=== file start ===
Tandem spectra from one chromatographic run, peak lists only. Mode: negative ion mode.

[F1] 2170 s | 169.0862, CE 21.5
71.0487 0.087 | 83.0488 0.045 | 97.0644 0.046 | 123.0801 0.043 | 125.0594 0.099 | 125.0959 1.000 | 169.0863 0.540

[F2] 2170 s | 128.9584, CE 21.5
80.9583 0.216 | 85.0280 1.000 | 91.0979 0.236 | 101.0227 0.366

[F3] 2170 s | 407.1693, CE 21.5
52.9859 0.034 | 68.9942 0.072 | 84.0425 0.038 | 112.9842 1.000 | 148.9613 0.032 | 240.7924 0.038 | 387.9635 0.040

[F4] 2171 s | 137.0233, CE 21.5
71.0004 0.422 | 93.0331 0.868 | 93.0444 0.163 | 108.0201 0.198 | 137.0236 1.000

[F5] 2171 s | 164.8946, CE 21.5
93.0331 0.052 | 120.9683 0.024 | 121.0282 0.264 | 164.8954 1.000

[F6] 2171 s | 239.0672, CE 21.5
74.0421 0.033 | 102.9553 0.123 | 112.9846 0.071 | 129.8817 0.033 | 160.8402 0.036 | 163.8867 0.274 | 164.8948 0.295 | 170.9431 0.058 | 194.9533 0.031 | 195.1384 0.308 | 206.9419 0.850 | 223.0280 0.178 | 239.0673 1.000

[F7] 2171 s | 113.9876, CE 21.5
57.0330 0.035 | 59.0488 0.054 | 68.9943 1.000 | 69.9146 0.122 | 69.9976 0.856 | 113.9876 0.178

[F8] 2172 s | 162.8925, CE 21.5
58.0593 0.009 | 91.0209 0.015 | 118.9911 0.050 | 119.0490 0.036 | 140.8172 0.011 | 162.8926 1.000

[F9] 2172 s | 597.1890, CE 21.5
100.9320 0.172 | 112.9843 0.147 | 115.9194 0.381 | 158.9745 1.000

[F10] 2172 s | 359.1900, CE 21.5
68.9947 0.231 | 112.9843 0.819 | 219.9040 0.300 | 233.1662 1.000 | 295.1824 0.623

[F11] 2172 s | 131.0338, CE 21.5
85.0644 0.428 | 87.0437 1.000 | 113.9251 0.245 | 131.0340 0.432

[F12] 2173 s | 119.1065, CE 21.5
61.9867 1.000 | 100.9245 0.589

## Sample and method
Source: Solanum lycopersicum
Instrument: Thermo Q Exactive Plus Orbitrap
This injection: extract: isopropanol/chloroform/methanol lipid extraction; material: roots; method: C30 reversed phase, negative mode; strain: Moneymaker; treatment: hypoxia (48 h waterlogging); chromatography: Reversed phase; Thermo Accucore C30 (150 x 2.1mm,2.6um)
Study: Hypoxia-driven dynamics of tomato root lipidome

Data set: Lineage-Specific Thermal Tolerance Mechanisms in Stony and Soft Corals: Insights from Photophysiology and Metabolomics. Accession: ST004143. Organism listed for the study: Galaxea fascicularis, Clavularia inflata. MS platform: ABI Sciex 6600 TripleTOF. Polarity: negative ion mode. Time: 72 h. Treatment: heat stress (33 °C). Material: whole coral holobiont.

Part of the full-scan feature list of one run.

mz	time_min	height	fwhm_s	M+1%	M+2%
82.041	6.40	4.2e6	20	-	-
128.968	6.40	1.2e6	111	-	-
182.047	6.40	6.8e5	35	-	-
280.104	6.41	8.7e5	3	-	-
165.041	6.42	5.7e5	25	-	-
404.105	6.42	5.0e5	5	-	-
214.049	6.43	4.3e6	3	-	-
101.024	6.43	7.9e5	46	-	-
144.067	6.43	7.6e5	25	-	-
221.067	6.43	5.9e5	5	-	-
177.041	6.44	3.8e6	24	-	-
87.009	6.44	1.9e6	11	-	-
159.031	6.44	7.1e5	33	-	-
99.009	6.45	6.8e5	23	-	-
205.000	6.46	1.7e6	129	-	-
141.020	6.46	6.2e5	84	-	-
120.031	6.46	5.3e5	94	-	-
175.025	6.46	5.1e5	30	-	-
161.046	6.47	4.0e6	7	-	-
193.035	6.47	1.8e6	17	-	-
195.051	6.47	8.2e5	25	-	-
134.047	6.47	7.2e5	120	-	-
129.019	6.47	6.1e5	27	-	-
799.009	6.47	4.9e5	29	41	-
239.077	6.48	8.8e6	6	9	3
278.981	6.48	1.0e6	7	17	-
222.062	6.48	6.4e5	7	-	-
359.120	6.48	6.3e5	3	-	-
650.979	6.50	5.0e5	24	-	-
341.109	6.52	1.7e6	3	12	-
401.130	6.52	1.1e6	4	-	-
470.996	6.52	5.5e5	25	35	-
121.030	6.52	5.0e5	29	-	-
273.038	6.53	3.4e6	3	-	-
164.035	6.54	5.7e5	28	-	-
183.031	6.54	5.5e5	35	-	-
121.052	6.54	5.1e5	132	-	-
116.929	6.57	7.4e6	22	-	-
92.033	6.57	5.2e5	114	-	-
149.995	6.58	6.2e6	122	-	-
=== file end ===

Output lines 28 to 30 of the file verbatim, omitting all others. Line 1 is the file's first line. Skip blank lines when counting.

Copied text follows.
Instrument: Thermo Q Exactive Plus Orbitrap
This injection: extract: isopropanol/chloroform/methanol lipid extraction; material: roots; method: C30 reversed phase, negative mode; strain: Moneymaker; treatment: hypoxia (48 h waterlogging); chromatography: Reversed phase; Thermo Accucore C30 (150 x 2.1mm,2.6um)
Study: Hypoxia-driven dynamics of tomato root lipidome